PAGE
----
Monday, September 12, 2011
Two nights ago, the littlest, newest and spunkiest member of our gang, Aces, slipped out of the backyard through a gap in the fence and was hit by a car. Even as I write this, it doesn't seem quite real that any of this has happened.
The house we are renting in Michigan fronts to a very busy street -- think Desert Inn or Eastern in Las Vegas -- and Aces was the sort of fearless puppy who bolted after whatever got her excited. It was dusk, I was running around the yard playing with the dogs and didn't realize she had run off. We knew there were some gaps in the fence, but it had rained nonstop for days, so we hadn't gotten to filling it.
When I noticed she was missing, I raced out front to call for her, expecting her foxy little face to turn up grinning at me. It did not.
Instead, I spotted an unrecognizable lump in the first lane of the street. I won't describe her; I just can't except to say that she seemed to have come unraveled. I thought she might still be breathing, so we raced to the animal ER about three miles away. It was futile. We left in sobs, her little pink collar and tags in my blood-soaked hands.
Needless to say, this has put a traumatic damper on our first weeks of this new life. Grief for a pet is very complicated because the pain is real and present and yet there's a fear the world will find it trivial. I've seen it referred to it as the ultimate "first-world problem." But even if you can't relate to the impact an animal can have in your life, you must be able to comprehend the dizzying, nauseating experience of encountering such a sudden, violent death to something so sweet, defenseless and dependent. That I did not realize she was gone for those few minutes -- the entire awful thing took place in the span of less than 10 minutes -- will haunt me for as long as I have other animals. That she is so instantaneously gone is disorienting, confusing and painful for everyone in this household.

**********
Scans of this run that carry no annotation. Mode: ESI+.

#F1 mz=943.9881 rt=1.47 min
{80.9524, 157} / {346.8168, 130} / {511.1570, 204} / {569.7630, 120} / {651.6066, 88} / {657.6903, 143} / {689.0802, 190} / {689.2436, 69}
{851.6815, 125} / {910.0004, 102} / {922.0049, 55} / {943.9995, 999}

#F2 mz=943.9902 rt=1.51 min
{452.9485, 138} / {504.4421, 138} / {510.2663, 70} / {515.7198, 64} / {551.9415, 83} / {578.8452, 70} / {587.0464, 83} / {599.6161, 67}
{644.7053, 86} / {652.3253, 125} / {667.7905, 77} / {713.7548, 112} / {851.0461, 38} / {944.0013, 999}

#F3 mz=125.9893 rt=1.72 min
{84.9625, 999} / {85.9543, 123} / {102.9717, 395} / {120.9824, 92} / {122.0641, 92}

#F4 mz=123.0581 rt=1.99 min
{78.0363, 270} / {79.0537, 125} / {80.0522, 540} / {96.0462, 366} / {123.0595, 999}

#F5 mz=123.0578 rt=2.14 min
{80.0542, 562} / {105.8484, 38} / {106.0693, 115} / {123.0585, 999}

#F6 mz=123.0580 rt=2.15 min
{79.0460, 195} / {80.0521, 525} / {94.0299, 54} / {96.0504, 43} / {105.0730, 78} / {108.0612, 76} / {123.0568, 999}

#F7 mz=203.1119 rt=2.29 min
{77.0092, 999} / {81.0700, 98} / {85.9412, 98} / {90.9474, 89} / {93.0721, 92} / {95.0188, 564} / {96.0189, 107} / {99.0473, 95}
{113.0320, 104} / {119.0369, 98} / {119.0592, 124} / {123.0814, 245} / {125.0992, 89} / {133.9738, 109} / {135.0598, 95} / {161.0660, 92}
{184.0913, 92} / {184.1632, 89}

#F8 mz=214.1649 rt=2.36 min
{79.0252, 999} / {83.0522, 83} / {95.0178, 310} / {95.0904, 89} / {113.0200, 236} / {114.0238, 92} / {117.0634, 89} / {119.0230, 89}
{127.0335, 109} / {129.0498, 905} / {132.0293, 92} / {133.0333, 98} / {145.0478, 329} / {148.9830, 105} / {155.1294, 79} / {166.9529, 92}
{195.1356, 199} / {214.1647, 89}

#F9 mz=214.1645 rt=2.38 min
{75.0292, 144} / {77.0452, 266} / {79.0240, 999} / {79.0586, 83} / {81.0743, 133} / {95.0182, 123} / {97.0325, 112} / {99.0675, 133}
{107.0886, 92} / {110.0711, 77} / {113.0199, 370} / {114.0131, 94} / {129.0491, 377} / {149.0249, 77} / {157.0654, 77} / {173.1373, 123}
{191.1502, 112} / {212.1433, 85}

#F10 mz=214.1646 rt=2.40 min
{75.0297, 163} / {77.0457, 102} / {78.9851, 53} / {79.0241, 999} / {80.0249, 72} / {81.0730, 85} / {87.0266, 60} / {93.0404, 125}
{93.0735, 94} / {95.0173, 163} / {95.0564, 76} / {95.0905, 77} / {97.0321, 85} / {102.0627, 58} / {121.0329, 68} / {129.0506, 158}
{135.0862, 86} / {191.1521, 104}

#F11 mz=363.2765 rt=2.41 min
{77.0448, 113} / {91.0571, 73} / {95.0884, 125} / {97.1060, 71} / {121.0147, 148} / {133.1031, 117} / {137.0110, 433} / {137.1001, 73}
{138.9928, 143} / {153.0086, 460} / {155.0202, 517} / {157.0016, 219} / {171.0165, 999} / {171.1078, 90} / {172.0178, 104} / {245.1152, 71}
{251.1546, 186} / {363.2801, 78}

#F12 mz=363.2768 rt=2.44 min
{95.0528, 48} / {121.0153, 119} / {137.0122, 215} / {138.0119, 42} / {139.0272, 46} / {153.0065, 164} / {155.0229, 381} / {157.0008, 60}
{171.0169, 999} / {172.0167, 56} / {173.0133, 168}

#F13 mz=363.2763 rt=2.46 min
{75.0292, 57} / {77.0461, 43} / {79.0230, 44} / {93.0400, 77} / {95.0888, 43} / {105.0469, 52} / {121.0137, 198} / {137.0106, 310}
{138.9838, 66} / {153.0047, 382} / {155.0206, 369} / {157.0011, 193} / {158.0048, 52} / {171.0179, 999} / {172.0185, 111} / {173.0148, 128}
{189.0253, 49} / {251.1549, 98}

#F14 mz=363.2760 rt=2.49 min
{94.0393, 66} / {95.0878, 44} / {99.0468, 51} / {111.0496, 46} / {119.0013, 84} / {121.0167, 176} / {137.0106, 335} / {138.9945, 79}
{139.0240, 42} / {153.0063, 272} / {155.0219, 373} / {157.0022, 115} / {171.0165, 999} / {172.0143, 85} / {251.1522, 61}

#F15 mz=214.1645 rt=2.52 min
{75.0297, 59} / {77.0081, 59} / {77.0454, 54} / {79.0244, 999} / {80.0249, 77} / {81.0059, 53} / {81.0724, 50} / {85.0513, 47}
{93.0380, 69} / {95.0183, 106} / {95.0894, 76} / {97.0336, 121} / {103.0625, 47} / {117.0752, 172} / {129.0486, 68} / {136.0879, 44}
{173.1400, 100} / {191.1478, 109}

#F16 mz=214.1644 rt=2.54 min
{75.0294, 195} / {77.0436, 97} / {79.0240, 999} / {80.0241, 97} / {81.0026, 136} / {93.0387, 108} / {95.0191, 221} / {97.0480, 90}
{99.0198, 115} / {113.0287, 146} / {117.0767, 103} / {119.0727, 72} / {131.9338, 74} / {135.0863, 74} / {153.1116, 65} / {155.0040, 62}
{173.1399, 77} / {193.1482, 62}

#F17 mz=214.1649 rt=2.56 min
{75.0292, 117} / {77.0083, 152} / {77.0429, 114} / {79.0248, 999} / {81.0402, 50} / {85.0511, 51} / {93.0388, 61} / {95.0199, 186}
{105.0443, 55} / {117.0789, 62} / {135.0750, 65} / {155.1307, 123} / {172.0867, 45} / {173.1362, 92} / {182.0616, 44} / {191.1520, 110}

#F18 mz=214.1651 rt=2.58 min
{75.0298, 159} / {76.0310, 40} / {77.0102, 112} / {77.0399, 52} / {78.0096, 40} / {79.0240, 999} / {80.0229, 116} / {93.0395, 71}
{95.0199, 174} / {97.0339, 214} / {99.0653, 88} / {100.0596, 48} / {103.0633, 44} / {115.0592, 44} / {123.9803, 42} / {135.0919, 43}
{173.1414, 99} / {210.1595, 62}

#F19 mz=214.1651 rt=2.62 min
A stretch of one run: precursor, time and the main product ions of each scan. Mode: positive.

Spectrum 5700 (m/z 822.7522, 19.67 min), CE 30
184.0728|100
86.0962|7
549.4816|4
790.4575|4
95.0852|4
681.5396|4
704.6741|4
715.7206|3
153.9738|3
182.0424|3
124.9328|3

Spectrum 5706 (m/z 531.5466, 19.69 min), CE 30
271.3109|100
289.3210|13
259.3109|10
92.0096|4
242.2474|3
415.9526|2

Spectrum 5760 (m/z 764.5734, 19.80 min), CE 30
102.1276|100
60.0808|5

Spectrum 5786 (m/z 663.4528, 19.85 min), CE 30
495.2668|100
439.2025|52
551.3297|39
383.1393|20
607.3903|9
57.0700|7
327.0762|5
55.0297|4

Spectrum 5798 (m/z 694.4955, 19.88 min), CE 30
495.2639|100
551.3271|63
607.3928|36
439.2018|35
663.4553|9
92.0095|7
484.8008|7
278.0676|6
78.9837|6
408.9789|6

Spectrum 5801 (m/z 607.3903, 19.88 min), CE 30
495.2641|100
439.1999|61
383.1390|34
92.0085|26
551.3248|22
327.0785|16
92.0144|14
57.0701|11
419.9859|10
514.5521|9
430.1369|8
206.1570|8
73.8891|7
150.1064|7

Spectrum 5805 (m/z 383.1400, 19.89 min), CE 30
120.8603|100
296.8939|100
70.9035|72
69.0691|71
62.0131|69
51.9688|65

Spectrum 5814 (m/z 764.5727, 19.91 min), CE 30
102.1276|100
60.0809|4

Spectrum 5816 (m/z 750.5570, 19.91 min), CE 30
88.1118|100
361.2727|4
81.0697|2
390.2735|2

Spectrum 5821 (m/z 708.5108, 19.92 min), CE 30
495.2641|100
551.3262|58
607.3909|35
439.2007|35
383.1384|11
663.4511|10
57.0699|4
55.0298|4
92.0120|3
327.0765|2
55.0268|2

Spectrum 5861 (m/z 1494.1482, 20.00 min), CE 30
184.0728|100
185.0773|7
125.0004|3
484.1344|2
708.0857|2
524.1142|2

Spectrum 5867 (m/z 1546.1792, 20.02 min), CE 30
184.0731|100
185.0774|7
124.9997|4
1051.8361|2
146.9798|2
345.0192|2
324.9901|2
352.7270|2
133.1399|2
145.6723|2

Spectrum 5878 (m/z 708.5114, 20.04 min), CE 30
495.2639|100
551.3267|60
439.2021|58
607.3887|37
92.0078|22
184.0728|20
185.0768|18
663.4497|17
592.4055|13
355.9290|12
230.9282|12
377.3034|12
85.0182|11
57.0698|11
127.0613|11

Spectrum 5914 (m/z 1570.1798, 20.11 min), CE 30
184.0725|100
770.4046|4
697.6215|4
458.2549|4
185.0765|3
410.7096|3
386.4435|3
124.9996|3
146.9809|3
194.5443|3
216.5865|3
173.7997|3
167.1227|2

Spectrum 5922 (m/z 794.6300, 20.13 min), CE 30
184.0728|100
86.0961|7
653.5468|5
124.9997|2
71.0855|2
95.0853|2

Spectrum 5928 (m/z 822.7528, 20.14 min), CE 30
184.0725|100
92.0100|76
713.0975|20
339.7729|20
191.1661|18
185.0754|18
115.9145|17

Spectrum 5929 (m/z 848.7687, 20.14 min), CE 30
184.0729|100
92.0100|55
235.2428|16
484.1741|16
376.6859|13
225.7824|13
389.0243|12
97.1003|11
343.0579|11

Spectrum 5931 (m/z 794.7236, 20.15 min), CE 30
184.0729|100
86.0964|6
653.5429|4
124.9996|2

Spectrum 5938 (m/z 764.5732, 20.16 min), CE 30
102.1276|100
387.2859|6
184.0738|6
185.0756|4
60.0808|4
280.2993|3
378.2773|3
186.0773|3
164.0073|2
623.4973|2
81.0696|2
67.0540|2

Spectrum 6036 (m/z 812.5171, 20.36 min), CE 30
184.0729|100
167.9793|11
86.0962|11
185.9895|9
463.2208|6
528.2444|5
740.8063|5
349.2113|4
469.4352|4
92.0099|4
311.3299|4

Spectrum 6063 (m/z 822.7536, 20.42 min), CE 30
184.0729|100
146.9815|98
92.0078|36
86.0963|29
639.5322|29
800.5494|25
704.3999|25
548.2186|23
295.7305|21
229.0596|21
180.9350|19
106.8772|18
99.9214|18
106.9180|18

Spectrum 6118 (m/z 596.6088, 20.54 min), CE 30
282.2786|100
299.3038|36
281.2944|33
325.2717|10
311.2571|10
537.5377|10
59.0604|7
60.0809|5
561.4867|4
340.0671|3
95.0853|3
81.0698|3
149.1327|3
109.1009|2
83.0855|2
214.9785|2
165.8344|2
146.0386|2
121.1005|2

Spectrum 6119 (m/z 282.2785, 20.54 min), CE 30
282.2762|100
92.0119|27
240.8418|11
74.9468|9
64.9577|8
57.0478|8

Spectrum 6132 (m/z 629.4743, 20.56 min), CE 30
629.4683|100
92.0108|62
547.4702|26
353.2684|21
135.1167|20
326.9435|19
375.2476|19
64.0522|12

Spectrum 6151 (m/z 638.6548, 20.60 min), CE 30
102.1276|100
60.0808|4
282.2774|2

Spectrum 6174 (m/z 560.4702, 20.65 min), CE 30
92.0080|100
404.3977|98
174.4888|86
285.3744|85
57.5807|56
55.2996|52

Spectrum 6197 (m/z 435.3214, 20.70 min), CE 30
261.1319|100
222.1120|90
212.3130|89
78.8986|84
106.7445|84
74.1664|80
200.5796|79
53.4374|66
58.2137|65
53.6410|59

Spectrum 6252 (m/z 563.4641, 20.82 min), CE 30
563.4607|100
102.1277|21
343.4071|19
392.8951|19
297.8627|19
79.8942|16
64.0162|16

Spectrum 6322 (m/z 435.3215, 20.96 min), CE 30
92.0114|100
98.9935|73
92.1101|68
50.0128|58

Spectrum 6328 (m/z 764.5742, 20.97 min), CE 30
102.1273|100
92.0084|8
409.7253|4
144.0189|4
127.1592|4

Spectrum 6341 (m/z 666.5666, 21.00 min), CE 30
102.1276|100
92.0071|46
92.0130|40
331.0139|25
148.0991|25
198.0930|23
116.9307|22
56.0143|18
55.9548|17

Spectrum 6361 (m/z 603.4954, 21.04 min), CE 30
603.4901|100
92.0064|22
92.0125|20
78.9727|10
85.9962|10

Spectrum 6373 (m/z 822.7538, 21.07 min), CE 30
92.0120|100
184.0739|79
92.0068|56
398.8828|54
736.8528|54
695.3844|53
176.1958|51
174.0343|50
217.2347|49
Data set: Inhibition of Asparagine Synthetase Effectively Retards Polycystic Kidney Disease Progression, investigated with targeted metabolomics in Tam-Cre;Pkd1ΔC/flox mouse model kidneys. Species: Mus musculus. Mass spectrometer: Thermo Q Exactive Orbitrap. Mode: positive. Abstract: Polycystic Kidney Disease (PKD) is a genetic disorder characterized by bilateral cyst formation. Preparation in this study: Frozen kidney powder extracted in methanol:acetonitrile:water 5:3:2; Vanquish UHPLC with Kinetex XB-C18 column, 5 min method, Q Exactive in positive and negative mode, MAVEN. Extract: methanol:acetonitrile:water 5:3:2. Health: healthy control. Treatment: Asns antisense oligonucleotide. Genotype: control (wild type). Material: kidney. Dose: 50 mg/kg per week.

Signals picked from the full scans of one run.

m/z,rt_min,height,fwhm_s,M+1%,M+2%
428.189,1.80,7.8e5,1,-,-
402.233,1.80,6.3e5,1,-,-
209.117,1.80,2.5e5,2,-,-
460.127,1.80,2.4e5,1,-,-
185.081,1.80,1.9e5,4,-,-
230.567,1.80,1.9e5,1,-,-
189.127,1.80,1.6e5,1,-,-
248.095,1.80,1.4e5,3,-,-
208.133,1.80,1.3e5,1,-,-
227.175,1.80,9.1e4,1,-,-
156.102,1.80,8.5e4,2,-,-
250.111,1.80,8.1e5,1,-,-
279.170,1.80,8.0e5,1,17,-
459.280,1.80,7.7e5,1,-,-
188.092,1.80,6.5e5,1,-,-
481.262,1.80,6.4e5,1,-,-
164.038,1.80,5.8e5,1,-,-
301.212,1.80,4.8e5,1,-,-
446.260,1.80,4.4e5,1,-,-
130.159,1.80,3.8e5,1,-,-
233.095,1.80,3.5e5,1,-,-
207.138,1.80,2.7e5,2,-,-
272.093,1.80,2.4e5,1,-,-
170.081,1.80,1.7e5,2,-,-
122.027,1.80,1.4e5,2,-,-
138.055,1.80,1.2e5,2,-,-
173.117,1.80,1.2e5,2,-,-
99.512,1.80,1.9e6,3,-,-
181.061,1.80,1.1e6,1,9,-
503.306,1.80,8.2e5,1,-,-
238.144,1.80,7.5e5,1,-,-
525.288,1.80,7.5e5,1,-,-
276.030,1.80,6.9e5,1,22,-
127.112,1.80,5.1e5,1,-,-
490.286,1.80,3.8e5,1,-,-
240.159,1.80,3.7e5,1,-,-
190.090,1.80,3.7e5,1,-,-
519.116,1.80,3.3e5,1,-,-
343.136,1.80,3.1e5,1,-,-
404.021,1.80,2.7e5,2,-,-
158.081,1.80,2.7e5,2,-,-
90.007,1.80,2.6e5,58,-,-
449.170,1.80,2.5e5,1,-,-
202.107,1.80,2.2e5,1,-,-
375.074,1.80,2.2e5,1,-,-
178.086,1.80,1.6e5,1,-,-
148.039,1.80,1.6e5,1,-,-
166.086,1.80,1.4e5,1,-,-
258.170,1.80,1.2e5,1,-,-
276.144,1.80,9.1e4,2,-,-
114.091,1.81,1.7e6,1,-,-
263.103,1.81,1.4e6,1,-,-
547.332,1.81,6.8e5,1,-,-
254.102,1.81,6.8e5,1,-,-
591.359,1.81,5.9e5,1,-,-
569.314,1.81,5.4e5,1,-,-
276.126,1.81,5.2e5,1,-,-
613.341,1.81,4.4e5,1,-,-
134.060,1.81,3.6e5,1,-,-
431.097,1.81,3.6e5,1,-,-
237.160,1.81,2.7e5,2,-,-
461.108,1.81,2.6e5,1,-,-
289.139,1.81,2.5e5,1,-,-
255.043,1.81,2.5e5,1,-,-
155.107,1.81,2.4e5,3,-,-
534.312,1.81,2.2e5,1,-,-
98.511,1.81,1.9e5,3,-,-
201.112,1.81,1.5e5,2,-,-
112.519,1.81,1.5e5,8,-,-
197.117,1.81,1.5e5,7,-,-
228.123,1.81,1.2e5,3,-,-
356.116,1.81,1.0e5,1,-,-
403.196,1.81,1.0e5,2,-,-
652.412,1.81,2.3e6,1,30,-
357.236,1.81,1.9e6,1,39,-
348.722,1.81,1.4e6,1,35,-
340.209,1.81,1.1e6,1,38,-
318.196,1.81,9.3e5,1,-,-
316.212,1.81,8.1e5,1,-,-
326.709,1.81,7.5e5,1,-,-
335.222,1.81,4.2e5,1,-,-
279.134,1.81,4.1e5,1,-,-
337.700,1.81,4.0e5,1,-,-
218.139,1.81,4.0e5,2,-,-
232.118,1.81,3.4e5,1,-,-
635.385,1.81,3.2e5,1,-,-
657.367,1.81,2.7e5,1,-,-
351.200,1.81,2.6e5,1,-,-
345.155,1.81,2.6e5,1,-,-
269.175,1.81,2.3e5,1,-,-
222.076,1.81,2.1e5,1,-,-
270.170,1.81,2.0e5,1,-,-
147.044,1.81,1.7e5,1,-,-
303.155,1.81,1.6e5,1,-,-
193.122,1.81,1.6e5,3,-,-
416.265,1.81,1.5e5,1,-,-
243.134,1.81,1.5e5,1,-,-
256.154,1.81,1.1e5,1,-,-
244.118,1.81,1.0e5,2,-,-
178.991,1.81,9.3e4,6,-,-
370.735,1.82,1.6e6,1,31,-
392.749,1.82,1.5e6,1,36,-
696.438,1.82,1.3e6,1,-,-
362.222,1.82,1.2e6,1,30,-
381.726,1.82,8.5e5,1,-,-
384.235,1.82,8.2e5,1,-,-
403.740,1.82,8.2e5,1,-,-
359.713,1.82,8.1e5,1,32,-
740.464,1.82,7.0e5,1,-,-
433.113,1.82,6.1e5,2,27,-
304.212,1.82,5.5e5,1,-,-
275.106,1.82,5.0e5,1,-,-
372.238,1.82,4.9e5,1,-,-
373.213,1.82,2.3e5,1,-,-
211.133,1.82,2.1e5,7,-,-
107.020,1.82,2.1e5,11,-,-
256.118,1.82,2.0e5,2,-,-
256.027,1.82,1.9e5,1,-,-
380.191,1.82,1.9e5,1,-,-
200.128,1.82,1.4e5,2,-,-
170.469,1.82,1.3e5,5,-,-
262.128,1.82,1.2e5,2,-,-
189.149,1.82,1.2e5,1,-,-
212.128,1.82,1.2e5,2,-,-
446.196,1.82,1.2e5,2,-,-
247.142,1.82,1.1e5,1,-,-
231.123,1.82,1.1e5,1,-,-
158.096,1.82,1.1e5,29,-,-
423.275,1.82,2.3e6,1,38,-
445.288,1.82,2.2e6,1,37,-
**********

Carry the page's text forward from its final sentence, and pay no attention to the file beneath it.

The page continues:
We know there are many friends, family, readers and listeners who have enjoyed hearing about our life with Aces. She's a dog that had been abandoned by someone in dire economic straits who dumped her in our neighbor's arms at a supermarket a couple days before Christmas. The neighbor brought her to us, and we took her in.
Since then, she was the centerpiece of countless photos and Tweets. She was brought into the household to bond with Miles because the other two, Black and Jack, had taken to me in a way that left him alienated. It worked; Miles and Aces drove 2,000 miles together from Las Vegas a few weeks ago while I took the other dogs on a more scenic route. That photo above was taken by Miles in a hotel room in Nebraska during their drive.
Unlike the other dogs, Aces was an equal-opportunity lover. In doing so, she seemed to teach her brothers to be kinder and more open to people other than me, and Black and Jack have been unusually doting and cuddly towards Miles in the past two days. May that be her legacy.
We know many of you will feel compelled to do something or write to us. All we'd really like is for you, if you feel so moved, to toss a few dollars to the Humane Society of the United States in Aces' name to honor her memory. Had our neighbor not accepted Aces from her desperate prior owner, she would have surely ended up in a shelter. She was a rescue animal, minus the paperwork.
This blog will stop being updated as of tonight, so I urge you to "friend" us on Facebook if you'd like to keep up with us. We just felt strongly that we wanted people to know what had happened, how wonderful an animal we've lost and how heartbroken we are.